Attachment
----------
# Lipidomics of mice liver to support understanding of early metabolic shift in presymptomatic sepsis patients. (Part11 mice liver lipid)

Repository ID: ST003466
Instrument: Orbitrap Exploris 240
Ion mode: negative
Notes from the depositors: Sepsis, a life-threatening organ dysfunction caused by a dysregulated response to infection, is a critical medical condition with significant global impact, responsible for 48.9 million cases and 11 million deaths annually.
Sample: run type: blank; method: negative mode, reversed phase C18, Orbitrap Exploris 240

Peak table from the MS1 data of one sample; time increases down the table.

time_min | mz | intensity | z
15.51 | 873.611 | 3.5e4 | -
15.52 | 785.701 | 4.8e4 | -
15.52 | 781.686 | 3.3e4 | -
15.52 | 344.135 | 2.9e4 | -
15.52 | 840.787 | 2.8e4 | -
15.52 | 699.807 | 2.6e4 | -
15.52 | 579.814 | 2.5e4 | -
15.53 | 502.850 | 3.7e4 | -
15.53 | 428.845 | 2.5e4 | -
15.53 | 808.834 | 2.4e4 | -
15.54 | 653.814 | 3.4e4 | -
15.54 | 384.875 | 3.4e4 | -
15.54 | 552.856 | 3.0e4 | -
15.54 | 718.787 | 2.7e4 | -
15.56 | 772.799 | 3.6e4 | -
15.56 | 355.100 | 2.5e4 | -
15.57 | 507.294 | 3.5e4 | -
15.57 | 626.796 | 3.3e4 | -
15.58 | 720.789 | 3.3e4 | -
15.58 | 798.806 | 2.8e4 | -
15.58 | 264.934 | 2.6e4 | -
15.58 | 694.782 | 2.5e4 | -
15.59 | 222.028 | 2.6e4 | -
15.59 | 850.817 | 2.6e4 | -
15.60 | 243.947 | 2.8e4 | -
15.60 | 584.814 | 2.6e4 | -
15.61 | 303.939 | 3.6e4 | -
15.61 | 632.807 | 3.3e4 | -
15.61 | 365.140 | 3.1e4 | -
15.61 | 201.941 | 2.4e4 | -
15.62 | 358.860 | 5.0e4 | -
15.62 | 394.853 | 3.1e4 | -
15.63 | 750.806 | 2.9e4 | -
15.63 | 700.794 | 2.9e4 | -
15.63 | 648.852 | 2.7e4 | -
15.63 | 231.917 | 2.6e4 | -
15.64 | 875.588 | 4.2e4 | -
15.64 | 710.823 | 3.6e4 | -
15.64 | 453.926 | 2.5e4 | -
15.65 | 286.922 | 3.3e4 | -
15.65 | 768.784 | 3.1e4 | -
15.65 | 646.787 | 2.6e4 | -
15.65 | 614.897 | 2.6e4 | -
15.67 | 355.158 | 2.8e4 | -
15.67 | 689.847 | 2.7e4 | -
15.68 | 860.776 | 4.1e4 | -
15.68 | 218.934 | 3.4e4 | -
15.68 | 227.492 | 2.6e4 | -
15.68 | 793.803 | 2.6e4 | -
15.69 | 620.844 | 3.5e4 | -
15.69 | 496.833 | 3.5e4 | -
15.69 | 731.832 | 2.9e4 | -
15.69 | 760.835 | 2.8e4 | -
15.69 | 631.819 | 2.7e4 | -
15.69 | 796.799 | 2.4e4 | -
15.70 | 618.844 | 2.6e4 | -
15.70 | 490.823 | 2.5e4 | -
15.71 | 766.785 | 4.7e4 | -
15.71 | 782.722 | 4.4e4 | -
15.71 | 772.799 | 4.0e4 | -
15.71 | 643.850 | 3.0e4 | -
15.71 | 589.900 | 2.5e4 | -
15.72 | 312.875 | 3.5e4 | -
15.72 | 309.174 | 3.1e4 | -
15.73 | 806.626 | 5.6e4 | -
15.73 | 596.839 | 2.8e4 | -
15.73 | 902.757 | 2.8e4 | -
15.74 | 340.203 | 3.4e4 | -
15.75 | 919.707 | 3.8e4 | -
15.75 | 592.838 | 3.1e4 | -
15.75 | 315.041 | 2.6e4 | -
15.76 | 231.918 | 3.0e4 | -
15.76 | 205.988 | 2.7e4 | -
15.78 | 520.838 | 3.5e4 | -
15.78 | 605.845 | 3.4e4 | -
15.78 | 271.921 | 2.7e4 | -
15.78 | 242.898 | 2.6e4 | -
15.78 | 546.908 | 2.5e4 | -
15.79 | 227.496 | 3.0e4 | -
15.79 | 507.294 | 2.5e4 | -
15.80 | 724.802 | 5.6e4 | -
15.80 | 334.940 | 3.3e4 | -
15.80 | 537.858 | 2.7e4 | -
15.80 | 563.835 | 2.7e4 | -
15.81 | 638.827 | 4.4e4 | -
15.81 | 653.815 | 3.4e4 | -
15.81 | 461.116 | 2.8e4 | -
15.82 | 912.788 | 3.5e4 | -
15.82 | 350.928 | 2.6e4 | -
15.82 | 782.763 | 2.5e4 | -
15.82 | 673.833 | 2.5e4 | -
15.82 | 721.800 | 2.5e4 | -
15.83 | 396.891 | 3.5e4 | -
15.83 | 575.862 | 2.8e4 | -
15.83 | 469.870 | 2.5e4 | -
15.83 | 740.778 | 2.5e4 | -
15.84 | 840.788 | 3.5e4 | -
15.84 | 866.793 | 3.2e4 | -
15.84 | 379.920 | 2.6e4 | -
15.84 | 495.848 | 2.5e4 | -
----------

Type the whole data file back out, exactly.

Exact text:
# Lipidomics of mice liver to support understanding of early metabolic shift in presymptomatic sepsis patients. (Part11 mice liver lipid)

Repository ID: ST003466
Instrument: Orbitrap Exploris 240
Ion mode: negative
Notes from the depositors: Sepsis, a life-threatening organ dysfunction caused by a dysregulated response to infection, is a critical medical condition with significant global impact, responsible for 48.9 million cases and 11 million deaths annually.
Sample: run type: blank; method: negative mode, reversed phase C18, Orbitrap Exploris 240

Peak table from the MS1 data of one sample; time increases down the table.

time_min | mz | intensity | z
15.51 | 873.611 | 3.5e4 | -
15.52 | 785.701 | 4.8e4 | -
15.52 | 781.686 | 3.3e4 | -
15.52 | 344.135 | 2.9e4 | -
15.52 | 840.787 | 2.8e4 | -
15.52 | 699.807 | 2.6e4 | -
15.52 | 579.814 | 2.5e4 | -
15.53 | 502.850 | 3.7e4 | -
15.53 | 428.845 | 2.5e4 | -
15.53 | 808.834 | 2.4e4 | -
15.54 | 653.814 | 3.4e4 | -
15.54 | 384.875 | 3.4e4 | -
15.54 | 552.856 | 3.0e4 | -
15.54 | 718.787 | 2.7e4 | -
15.56 | 772.799 | 3.6e4 | -
15.56 | 355.100 | 2.5e4 | -
15.57 | 507.294 | 3.5e4 | -
15.57 | 626.796 | 3.3e4 | -
15.58 | 720.789 | 3.3e4 | -
15.58 | 798.806 | 2.8e4 | -
15.58 | 264.934 | 2.6e4 | -
15.58 | 694.782 | 2.5e4 | -
15.59 | 222.028 | 2.6e4 | -
15.59 | 850.817 | 2.6e4 | -
15.60 | 243.947 | 2.8e4 | -
15.60 | 584.814 | 2.6e4 | -
15.61 | 303.939 | 3.6e4 | -
15.61 | 632.807 | 3.3e4 | -
15.61 | 365.140 | 3.1e4 | -
15.61 | 201.941 | 2.4e4 | -
15.62 | 358.860 | 5.0e4 | -
15.62 | 394.853 | 3.1e4 | -
15.63 | 750.806 | 2.9e4 | -
15.63 | 700.794 | 2.9e4 | -
15.63 | 648.852 | 2.7e4 | -
15.63 | 231.917 | 2.6e4 | -
15.64 | 875.588 | 4.2e4 | -
15.64 | 710.823 | 3.6e4 | -
15.64 | 453.926 | 2.5e4 | -
15.65 | 286.922 | 3.3e4 | -
15.65 | 768.784 | 3.1e4 | -
15.65 | 646.787 | 2.6e4 | -
15.65 | 614.897 | 2.6e4 | -
15.67 | 355.158 | 2.8e4 | -
15.67 | 689.847 | 2.7e4 | -
15.68 | 860.776 | 4.1e4 | -
15.68 | 218.934 | 3.4e4 | -
15.68 | 227.492 | 2.6e4 | -
15.68 | 793.803 | 2.6e4 | -
15.69 | 620.844 | 3.5e4 | -
15.69 | 496.833 | 3.5e4 | -
15.69 | 731.832 | 2.9e4 | -
15.69 | 760.835 | 2.8e4 | -
15.69 | 631.819 | 2.7e4 | -
15.69 | 796.799 | 2.4e4 | -
15.70 | 618.844 | 2.6e4 | -
15.70 | 490.823 | 2.5e4 | -
15.71 | 766.785 | 4.7e4 | -
15.71 | 782.722 | 4.4e4 | -
15.71 | 772.799 | 4.0e4 | -
15.71 | 643.850 | 3.0e4 | -
15.71 | 589.900 | 2.5e4 | -
15.72 | 312.875 | 3.5e4 | -
15.72 | 309.174 | 3.1e4 | -
15.73 | 806.626 | 5.6e4 | -
15.73 | 596.839 | 2.8e4 | -
15.73 | 902.757 | 2.8e4 | -
15.74 | 340.203 | 3.4e4 | -
15.75 | 919.707 | 3.8e4 | -
15.75 | 592.838 | 3.1e4 | -
15.75 | 315.041 | 2.6e4 | -
15.76 | 231.918 | 3.0e4 | -
15.76 | 205.988 | 2.7e4 | -
15.78 | 520.838 | 3.5e4 | -
15.78 | 605.845 | 3.4e4 | -
15.78 | 271.921 | 2.7e4 | -
15.78 | 242.898 | 2.6e4 | -
15.78 | 546.908 | 2.5e4 | -
15.79 | 227.496 | 3.0e4 | -
15.79 | 507.294 | 2.5e4 | -
15.80 | 724.802 | 5.6e4 | -
15.80 | 334.940 | 3.3e4 | -
15.80 | 537.858 | 2.7e4 | -
15.80 | 563.835 | 2.7e4 | -
15.81 | 638.827 | 4.4e4 | -
15.81 | 653.815 | 3.4e4 | -
15.81 | 461.116 | 2.8e4 | -
15.82 | 912.788 | 3.5e4 | -
15.82 | 350.928 | 2.6e4 | -
15.82 | 782.763 | 2.5e4 | -
15.82 | 673.833 | 2.5e4 | -
15.82 | 721.800 | 2.5e4 | -
15.83 | 396.891 | 3.5e4 | -
15.83 | 575.862 | 2.8e4 | -
15.83 | 469.870 | 2.5e4 | -
15.83 | 740.778 | 2.5e4 | -
15.84 | 840.788 | 3.5e4 | -
15.84 | 866.793 | 3.2e4 | -
15.84 | 379.920 | 2.6e4 | -
15.84 | 495.848 | 2.5e4 | -